This is another crucial part of a kitten’s play session, this is where they get all their frustration and energy out.

Providing toys for them to do this will help your kitten feel satisfied and calm after a great playing session. This will enable them to exhibit their behaviours in a natural way and teaches them what’s appropriate play as they grow up.

Laser pointer pens

Many cats love chasing lights, pouncing and jumping on it, but because they’re unable to physically catch the light, this can leave them frustrated. For this reason, we suggest avoiding laser pointer pens when playing with your cat. Because of the frustration a cat may feel after a play session like this with a laser pen, this could cause behavioural problems for example, attacking owners for no obvious reason.

Using laser pointers can often promote light chasing in cats and although this doesn’t seem to be much of an issue during play sessions, other reflections of light cannot be avoided all the time. This in turn, encourages light chasing at inappropriate times, leaving destruction in their path.


Coming into a new environment can be pretty scary for kittens. There are lots of new things for them to experience, including unusual noises and smells that they may have never seen or heard before. Make sure you provide a safe and quiet area for your cat to relax, this will help them adapt to their new surroundings much quicker.

There is no right or wrong way for a kitten to react in these situations, some will be bold and want to know what’s going on, so might explore their surroundings, while others might hide and take it slow.  Either way is ok and you should allow your kitten to do what’s right for them.

Leaving the radio on quietly will help your cat get used to voices and may come in a handy as a useful distraction from everyday noises in the home.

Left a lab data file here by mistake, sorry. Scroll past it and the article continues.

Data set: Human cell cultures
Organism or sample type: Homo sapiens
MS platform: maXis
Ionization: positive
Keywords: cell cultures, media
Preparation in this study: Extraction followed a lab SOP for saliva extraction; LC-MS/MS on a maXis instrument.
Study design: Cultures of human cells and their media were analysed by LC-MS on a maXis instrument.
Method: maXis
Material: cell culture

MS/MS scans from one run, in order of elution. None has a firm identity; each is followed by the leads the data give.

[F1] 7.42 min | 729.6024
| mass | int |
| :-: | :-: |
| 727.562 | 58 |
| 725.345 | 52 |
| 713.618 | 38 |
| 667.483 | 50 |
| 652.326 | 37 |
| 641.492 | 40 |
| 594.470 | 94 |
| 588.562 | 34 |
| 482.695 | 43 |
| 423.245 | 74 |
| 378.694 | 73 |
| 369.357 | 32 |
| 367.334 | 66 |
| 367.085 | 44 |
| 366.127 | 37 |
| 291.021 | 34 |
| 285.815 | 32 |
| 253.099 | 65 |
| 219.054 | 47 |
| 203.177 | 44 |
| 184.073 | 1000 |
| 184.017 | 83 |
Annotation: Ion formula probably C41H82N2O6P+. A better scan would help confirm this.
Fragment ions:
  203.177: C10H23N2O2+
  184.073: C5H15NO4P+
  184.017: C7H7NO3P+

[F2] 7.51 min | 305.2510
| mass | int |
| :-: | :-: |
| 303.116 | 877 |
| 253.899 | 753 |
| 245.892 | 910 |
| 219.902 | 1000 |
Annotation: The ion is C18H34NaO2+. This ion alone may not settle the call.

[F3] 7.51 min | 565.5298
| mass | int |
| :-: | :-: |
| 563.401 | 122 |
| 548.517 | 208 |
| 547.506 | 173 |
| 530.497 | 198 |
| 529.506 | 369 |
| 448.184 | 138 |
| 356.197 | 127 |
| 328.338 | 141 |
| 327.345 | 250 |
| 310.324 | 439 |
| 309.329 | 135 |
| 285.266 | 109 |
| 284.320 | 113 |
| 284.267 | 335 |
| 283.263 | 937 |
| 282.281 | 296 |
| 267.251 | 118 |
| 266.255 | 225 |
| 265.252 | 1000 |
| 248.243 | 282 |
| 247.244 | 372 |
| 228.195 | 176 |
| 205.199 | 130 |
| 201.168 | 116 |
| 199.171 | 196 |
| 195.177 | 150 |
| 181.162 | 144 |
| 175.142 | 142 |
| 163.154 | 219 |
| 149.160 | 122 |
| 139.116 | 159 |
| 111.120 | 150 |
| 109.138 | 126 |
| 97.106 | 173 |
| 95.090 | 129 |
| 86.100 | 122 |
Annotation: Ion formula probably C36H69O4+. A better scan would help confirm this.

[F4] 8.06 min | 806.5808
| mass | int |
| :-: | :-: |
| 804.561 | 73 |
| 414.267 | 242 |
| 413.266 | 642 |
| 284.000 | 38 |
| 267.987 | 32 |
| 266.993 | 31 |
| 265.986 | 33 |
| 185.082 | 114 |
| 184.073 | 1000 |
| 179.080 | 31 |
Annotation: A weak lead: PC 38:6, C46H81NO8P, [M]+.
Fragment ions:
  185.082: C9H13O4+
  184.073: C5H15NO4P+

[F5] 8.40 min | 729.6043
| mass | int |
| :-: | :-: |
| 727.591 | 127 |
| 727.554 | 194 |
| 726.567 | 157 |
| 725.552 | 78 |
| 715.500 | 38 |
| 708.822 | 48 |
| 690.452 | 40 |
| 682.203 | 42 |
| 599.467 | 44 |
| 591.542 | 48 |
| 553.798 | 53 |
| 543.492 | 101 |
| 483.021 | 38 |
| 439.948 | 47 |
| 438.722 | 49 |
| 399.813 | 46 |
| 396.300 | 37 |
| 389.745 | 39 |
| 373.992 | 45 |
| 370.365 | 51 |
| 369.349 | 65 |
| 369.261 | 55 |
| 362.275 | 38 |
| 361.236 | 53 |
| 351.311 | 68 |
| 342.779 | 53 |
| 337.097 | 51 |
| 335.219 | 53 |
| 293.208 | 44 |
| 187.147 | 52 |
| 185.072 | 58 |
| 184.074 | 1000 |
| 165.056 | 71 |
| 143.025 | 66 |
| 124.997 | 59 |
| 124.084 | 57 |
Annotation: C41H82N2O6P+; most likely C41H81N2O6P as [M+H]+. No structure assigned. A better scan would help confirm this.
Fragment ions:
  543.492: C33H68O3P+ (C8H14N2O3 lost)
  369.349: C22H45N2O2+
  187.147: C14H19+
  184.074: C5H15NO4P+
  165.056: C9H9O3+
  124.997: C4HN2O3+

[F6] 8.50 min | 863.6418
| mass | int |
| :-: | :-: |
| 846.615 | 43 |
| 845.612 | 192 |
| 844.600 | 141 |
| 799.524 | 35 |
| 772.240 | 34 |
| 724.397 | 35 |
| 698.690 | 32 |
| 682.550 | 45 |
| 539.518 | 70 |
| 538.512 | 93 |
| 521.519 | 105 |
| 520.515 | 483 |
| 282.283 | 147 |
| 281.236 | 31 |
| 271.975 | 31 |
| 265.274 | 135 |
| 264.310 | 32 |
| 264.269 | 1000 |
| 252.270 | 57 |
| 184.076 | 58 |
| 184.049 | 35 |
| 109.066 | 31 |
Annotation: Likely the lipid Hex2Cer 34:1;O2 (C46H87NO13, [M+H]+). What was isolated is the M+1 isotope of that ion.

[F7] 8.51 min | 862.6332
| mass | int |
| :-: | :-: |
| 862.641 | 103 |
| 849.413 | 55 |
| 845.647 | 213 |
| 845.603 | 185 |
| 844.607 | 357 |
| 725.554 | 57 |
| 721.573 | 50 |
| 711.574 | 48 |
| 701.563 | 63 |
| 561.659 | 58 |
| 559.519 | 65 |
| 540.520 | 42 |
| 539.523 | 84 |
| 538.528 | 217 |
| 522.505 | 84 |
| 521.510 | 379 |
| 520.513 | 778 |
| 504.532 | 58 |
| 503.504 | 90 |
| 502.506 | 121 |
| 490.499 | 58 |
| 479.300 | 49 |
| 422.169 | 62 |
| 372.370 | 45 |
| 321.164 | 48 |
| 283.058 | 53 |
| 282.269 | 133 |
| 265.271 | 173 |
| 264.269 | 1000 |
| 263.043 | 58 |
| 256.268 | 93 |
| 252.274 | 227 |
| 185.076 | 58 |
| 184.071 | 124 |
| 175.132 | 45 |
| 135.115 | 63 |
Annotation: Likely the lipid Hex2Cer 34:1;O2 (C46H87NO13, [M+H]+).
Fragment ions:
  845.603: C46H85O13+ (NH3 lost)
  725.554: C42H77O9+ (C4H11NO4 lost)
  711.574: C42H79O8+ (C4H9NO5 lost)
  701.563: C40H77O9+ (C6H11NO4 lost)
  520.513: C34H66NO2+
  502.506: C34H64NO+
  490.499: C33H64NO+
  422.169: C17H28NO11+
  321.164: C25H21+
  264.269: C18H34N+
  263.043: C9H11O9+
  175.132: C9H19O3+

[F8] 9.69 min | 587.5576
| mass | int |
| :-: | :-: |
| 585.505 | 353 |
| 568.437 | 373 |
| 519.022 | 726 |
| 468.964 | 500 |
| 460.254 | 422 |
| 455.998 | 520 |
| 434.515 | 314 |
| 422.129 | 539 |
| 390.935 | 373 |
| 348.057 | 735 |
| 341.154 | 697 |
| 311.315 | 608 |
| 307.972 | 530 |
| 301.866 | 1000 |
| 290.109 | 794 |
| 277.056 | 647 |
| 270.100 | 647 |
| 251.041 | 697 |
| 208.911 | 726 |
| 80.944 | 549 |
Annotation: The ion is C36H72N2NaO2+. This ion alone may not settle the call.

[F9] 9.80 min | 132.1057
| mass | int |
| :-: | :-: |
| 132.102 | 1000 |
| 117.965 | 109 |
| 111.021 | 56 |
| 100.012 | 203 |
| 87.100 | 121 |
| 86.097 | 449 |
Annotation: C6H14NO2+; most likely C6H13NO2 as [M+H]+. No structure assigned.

Other pets

Rehoming more than one kitten can seem like the best idea as they’ll have companionship and a play mate. Although this is true and as much as it’s a pleasure to watch them grow up together, when they reach maturity, this relationship can change. They may become distant and wish to have more space on their own away from each other. For this reason, we suggest allowing each cat to have their own supplies such as feeding stations, sleeping areas and toileting areas. They may still choose to use the same space, but providing multiple resources enables the cats to have choice and helps to reduce any competition or threat between them.

For any pre-existing animals in the home, we advise taking the introductions very slowly. It can be a daunting experience for both pets, so rushing this could easily cause stress. For more information on introducing your cat to an existing cat or pet in the home, please read our advice here:

Still have some questions?

Whether you have any questions about kitten socialising, or anything else about your pet, please don’t hesitate to contact us.